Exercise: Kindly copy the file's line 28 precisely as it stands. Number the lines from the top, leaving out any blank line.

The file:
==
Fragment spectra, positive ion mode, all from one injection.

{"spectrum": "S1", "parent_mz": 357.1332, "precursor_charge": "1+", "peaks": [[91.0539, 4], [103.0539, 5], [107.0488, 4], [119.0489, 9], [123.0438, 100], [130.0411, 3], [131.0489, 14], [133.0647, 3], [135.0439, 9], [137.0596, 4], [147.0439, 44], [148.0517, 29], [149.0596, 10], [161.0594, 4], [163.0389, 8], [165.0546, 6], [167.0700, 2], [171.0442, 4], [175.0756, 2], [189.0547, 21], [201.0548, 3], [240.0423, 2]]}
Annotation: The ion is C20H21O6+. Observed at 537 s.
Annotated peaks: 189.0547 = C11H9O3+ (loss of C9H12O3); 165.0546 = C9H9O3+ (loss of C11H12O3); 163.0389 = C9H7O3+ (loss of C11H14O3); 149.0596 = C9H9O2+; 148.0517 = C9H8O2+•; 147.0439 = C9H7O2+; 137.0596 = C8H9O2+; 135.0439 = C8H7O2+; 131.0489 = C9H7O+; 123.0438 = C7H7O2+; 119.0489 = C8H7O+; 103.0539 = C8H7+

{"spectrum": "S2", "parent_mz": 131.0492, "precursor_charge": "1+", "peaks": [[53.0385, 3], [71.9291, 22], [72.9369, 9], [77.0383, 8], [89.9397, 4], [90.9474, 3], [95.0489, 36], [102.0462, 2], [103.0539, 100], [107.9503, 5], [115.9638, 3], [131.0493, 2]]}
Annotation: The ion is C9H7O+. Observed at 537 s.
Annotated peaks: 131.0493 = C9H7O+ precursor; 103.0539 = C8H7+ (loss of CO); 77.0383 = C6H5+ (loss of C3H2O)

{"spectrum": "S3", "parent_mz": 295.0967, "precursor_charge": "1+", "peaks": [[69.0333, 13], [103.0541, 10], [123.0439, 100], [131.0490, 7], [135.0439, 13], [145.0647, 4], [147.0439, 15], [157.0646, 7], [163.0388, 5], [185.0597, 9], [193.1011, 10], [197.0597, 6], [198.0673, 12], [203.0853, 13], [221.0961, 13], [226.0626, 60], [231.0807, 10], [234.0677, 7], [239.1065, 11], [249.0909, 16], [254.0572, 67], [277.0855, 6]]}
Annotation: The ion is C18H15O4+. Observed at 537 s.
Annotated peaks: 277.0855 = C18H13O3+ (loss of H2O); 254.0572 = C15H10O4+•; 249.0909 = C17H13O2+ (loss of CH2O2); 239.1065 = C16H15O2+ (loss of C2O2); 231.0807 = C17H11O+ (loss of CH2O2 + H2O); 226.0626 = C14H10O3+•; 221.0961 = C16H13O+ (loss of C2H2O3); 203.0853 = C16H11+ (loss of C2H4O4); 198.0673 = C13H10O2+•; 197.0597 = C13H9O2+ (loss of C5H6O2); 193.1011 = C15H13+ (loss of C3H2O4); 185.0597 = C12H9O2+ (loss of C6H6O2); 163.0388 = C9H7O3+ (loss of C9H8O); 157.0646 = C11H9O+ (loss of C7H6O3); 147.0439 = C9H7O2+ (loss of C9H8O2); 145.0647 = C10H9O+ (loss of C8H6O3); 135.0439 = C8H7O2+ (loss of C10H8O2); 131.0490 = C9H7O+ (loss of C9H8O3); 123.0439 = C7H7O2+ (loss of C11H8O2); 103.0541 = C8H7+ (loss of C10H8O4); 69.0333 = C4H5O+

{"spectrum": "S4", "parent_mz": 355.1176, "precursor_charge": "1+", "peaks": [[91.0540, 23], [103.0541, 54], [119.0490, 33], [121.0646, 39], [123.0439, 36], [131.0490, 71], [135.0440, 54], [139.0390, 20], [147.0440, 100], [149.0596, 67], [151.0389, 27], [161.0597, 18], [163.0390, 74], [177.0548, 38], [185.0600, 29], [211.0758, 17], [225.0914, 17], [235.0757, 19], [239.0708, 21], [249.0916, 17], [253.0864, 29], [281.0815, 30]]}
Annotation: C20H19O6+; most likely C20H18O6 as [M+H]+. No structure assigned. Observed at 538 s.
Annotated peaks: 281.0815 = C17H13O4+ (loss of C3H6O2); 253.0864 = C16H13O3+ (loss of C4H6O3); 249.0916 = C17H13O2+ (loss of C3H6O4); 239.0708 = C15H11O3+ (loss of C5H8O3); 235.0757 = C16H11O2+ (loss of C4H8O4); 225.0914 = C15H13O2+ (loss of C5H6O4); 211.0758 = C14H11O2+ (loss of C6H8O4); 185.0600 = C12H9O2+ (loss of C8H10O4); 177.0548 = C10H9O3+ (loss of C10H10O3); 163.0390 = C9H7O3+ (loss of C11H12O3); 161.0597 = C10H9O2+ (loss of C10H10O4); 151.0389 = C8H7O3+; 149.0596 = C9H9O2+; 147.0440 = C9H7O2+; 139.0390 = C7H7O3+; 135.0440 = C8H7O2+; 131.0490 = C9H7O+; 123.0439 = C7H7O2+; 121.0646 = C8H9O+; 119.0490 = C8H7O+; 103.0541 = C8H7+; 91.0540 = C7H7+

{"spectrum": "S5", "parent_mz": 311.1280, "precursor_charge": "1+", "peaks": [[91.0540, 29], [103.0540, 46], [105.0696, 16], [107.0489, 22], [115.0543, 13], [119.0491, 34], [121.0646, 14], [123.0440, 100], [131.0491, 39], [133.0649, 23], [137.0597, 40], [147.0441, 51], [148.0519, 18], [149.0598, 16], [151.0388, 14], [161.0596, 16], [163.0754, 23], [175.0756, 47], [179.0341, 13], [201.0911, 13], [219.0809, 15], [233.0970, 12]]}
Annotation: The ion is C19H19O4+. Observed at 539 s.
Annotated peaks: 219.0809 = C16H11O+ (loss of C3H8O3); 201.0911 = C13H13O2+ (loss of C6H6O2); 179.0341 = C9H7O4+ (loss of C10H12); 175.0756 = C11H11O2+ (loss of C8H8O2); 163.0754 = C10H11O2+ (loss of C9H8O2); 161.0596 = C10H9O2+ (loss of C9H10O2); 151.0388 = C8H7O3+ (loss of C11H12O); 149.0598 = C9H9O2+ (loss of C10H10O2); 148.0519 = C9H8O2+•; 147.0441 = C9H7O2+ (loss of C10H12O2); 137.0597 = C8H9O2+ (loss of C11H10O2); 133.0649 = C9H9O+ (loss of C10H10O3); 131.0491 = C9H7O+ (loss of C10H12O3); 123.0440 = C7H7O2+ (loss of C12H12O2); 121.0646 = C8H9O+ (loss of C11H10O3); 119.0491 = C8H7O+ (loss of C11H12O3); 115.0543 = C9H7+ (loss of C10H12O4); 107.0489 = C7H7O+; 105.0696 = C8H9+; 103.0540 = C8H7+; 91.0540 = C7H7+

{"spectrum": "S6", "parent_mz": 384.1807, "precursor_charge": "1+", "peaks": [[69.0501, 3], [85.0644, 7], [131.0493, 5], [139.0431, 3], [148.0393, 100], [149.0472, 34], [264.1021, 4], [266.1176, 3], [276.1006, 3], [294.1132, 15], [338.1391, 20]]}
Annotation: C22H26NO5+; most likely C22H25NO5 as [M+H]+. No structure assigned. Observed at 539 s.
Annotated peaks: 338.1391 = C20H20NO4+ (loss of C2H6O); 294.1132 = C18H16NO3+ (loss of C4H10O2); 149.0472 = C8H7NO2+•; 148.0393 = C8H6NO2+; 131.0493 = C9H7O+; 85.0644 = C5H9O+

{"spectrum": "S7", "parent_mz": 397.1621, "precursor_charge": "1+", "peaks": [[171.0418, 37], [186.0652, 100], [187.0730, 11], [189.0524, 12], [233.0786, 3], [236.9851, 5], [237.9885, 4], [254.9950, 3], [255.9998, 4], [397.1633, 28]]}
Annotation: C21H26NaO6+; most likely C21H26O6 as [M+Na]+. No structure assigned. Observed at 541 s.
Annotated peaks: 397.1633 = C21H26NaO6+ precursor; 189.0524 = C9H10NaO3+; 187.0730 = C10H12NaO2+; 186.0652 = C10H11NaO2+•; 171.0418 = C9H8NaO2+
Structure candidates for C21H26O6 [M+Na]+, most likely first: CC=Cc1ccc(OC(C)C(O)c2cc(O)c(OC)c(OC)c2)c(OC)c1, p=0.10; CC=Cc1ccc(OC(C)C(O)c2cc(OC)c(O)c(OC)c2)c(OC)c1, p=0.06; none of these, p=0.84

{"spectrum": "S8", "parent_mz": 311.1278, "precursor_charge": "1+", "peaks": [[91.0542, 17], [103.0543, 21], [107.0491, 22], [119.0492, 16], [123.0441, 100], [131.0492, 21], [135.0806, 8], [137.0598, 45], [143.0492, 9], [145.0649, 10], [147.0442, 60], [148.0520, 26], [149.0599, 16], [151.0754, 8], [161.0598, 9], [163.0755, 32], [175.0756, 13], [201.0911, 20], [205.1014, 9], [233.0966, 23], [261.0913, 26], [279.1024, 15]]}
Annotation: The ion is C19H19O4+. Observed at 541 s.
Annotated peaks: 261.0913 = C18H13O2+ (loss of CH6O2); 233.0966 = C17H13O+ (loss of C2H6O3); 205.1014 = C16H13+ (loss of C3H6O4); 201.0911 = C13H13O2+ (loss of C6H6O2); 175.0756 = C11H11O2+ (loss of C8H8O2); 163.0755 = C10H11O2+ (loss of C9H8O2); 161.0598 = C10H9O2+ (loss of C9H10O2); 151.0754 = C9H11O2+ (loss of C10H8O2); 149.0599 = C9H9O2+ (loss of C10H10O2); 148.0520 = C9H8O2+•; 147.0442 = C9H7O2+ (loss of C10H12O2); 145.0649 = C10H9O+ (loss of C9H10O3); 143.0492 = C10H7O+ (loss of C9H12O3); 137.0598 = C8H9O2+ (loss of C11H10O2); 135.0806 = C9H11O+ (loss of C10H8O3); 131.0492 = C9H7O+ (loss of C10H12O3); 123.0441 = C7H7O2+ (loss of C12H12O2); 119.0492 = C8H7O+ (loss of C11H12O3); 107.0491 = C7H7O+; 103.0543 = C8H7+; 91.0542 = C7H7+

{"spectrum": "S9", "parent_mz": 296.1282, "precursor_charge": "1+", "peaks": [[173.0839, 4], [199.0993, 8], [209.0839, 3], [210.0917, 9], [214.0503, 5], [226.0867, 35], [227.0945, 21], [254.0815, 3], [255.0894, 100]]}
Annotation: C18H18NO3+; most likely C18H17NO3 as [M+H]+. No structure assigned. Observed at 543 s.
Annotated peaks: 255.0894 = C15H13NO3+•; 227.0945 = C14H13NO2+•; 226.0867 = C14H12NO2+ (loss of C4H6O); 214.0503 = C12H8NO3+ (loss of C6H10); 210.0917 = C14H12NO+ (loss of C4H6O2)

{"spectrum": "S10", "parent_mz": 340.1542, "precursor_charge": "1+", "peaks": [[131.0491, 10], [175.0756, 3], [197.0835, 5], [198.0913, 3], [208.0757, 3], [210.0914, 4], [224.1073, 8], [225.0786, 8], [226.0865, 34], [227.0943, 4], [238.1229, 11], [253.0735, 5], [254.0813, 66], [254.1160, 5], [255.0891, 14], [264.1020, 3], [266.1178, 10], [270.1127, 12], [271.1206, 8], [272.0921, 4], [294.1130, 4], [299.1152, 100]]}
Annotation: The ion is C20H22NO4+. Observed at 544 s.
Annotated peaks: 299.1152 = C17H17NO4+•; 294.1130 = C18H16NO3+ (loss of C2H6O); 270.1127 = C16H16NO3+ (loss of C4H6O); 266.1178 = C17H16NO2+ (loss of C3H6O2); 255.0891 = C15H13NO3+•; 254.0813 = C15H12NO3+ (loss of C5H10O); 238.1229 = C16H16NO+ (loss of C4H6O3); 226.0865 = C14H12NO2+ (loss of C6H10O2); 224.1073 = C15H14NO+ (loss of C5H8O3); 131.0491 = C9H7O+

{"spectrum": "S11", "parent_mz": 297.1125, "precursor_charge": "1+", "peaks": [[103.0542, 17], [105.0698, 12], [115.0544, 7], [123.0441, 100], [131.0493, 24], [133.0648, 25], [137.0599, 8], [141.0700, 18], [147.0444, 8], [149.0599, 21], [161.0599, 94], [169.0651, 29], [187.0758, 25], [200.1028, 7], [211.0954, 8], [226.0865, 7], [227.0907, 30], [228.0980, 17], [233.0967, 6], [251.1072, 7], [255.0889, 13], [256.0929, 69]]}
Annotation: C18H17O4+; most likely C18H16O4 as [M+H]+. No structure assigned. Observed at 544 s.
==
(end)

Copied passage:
Annotation: C18H18NO3+; most likely C18H17NO3 as [M+H]+. No structure assigned. Observed at 543 s.